What is meant by ‘curriculum’
The curriculum should be viewed as including both the formal timetabled curriculum and all the informal learning and development that occurs outside the timetable. It is a plan or strategy for progression for our students: how we move them from a state where they have not acquired specific knowledge, skills, experience and dispositions, to a state where they have acquired these. It encompasses everything that students acquire: what they know, what they can do, what experiences they have had and how they are likely to behave. It involves a deliberate choice to select, from all the possible knowledge, skills, experiences and dispositions, those which we believe students should acquire. It is responsive through well-designed assessment as to whether students have acquired what was intended.
This curriculum intent statement outlines why/how the DCHS curriculum has been created/enacted, as well as the benefits it will bring to students’ learning and self-improvement.
The core statements of the DCHS curriculum
Our Curriculum is in a period of review, however, the three statements below are fundamental to further curriculum development:
At DCHS we have designed our curriculum with student’s learning at the centre. We recognise that a curriculum has to be broad, balanced and offer students opportunities to grow as individuals as well as learners.
Through a the DCHS Teaching Principles, we aim to ensure students enjoy learning and feel prepared for life after school. We also intend to offer our students new and exciting experiences through extra-curricular activities that are designed to build resilience, confidence and self-esteem.
We recognise that students should be challenged in their schooling; learning from failures and celebrating successes. We intend for our curriculum to be empowering, enabling students to develop their interpersonal skills, creativity and independence.
How the school intends to deliver the curriculum throughout the school
As briefly mentioned above, we intend to deliver the curriculum through a variety of methods that are both classroom-based and extra-curricular. Below, we have outlined how we intend to deliver this promise. We promote equal opportunities to all of our students in line with the Equality Act 2010 throughout our practices.
Classroom-based learning: Our staff value the different ways in which students learn and plan lessons to account for these differences, this includes the use of PSHE drop-down days. We encourage teachers to make cross-curricular links where possible within their planning so that students can draw upon knowledge from different subjects and understand how each topic plays a part in everyday life.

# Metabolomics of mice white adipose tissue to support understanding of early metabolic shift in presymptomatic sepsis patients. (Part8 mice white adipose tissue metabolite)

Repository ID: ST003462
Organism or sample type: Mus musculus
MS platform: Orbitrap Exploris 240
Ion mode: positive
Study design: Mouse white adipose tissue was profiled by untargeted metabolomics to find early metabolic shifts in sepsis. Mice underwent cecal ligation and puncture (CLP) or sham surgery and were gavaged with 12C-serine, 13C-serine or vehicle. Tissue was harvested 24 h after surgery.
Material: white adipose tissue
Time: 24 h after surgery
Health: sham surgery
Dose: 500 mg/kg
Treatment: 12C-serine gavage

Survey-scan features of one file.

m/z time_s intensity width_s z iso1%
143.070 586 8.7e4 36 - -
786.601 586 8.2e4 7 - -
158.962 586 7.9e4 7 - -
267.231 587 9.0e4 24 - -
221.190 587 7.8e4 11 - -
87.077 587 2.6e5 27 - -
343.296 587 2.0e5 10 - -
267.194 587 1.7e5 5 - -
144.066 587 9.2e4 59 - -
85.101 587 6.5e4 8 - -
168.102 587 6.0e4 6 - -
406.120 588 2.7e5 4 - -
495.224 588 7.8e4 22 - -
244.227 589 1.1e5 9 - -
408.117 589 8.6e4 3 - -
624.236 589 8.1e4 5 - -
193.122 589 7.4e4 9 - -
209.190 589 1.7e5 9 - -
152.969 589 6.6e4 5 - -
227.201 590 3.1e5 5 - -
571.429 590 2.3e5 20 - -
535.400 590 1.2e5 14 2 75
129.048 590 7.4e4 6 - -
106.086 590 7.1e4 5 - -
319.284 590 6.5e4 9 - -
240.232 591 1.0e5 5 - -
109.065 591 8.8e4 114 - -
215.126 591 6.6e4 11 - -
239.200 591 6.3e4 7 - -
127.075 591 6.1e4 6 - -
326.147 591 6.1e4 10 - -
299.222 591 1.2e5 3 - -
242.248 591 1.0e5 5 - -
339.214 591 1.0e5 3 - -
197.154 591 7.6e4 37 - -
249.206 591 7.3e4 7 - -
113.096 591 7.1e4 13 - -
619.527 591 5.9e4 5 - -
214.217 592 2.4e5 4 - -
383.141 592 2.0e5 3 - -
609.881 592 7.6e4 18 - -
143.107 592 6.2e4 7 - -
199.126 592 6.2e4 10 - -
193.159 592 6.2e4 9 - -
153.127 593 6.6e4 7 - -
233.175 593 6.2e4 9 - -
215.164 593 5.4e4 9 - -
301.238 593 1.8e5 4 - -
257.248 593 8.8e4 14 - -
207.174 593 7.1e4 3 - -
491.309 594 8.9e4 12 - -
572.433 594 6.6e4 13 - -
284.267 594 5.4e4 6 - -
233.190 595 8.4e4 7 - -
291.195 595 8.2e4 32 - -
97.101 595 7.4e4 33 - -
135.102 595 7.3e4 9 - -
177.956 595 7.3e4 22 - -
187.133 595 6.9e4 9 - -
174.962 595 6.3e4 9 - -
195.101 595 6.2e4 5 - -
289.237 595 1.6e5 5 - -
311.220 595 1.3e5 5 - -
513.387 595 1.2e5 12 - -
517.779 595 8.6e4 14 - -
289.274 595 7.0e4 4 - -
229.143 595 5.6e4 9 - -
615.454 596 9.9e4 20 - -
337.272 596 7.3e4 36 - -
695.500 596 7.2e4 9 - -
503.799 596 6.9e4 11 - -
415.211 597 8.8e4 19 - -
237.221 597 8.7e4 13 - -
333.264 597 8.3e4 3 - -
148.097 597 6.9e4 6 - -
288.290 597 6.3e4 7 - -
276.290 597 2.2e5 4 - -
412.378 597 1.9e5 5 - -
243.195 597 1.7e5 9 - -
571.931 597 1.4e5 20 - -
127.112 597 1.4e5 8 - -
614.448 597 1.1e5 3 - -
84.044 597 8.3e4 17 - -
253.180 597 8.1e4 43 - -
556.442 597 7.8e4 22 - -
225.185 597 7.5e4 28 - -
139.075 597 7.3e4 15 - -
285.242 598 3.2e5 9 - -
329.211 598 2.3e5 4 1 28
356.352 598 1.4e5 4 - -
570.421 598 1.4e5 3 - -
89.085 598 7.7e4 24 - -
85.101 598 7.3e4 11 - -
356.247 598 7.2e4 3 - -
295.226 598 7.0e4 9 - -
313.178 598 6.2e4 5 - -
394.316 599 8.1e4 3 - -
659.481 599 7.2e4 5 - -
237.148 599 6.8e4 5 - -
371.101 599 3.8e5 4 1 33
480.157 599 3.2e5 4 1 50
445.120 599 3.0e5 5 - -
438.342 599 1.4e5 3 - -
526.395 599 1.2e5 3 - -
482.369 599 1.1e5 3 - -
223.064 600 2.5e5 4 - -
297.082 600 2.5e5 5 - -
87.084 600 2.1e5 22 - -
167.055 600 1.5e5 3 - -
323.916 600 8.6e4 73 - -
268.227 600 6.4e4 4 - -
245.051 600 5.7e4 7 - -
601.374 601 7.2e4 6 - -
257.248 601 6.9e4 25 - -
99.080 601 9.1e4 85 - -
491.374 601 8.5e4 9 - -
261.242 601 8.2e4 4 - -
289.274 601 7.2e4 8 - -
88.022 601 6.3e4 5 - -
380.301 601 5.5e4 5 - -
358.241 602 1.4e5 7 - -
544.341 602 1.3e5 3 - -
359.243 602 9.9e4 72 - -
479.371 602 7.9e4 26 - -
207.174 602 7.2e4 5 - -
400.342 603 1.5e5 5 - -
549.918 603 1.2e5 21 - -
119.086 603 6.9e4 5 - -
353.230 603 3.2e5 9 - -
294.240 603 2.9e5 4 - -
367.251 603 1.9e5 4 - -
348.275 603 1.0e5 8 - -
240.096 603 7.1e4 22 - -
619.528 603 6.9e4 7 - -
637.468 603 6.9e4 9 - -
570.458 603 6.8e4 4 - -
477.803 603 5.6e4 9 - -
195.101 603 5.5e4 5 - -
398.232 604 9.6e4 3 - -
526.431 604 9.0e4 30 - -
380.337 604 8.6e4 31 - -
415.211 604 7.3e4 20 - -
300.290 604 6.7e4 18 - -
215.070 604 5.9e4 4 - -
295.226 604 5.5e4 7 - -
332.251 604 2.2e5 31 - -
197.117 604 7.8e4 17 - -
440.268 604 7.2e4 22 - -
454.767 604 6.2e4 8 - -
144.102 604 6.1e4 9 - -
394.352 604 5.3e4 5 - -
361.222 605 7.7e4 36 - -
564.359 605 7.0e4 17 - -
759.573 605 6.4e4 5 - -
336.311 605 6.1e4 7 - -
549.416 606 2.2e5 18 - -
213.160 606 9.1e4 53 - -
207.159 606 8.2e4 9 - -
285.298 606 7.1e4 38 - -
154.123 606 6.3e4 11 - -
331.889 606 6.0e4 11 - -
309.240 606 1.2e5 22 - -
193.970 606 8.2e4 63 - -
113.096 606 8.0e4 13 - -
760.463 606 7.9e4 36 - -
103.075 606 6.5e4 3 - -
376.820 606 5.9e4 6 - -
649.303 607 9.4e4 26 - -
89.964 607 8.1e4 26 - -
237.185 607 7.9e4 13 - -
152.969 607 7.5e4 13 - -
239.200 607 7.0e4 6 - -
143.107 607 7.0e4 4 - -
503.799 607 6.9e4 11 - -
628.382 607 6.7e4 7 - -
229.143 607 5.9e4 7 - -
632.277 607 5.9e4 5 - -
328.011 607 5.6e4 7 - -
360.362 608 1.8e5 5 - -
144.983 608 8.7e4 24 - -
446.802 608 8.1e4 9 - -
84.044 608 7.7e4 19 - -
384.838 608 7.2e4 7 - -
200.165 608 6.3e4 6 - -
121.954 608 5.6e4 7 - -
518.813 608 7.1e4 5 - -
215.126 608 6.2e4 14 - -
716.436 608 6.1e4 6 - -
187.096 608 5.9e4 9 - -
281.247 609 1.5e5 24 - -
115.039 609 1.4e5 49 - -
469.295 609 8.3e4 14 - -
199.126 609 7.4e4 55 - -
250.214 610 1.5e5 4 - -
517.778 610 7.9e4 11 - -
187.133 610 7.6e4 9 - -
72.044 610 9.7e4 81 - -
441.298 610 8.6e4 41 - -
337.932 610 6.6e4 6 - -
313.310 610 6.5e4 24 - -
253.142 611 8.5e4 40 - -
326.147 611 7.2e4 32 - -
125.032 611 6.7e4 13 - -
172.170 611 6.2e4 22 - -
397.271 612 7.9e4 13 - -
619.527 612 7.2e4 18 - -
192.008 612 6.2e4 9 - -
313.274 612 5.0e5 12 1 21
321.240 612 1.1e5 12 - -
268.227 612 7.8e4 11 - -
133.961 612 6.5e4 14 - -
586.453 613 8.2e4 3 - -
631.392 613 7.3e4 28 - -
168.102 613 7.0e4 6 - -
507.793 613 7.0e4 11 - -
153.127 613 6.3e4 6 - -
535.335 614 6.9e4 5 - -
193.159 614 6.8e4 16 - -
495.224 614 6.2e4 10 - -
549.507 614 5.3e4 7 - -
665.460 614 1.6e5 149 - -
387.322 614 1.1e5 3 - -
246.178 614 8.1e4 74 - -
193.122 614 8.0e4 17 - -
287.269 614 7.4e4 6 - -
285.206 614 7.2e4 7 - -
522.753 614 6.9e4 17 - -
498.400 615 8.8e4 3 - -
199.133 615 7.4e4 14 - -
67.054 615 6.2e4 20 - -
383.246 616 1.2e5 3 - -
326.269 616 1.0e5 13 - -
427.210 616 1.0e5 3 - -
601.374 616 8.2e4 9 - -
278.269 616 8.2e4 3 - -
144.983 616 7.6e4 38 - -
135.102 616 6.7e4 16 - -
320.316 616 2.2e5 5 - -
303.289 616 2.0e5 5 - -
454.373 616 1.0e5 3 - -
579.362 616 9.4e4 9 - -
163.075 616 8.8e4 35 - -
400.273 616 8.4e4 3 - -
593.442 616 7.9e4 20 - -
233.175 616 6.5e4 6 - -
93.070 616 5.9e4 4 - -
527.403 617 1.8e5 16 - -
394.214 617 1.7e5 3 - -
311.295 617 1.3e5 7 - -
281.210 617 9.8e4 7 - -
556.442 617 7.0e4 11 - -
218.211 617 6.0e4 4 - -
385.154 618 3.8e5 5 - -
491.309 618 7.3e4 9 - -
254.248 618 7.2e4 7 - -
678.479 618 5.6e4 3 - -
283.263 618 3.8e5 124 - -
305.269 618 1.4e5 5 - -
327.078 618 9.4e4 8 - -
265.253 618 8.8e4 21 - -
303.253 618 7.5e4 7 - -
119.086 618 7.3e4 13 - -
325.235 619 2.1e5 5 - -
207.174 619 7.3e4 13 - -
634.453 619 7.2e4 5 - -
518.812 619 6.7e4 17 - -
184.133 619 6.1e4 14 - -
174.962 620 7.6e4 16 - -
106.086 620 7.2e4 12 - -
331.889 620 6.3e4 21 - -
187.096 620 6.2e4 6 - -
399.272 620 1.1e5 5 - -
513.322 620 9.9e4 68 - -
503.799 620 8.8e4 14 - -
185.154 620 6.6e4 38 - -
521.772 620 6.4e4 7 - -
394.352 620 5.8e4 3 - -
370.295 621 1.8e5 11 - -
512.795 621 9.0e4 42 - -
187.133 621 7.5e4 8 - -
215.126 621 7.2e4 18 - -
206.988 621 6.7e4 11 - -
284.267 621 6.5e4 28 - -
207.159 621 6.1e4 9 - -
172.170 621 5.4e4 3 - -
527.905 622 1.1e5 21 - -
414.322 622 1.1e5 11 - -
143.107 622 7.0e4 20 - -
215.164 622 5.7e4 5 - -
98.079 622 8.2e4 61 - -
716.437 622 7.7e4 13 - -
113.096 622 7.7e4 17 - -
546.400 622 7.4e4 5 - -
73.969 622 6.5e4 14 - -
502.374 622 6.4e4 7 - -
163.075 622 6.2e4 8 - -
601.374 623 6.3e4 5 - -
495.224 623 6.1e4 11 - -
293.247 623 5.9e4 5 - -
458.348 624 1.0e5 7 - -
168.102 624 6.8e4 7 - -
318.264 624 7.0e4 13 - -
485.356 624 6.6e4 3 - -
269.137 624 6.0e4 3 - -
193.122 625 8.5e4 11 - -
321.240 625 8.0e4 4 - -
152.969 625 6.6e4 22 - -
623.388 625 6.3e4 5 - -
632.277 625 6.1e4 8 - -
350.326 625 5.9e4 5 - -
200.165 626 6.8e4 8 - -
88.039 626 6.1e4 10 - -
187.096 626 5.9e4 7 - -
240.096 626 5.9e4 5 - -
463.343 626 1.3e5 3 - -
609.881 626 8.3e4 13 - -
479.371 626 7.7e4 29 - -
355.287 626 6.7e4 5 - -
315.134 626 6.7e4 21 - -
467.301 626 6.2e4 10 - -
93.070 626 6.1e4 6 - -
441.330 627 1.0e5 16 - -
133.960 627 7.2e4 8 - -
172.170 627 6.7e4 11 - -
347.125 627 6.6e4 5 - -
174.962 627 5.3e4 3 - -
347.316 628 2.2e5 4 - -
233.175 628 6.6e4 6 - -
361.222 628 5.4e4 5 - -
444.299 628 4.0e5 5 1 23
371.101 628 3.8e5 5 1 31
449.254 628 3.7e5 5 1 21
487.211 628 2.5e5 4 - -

The school carries out one-to-one teaching sessions for students who require additional support. Parents can request this, but the school prioritises students who need the most help. We also carry out interventions for small groups of students with LSA’s. Within these interventions, LSA’s breakdown of the content of the lesson in a more digestible way for students. The sessions can last between 30 minutes to one hour and groups are no larger than six students to every LSA. This allows students to get dedicated one-to-one time with the LSA, ensuring any questions that students may have, get answered in a way they understand. It is important to note that these interventions supplement the work of the teacher and do not replace it.
Extra-curricular activities: We believe we provide an extensive list of extracurricular opportunities that cater to all of our inquisitive minds. Sessions are run both after school and over lunch in order to cater to those students for whom transport home is an issue. Extra-curricular activities are designed to enhance students’ learning experience, form personal connections between students and their peers, and teach skills essential for life after school. We encourage staff and students to engage with activities that may take them from their ‘norm’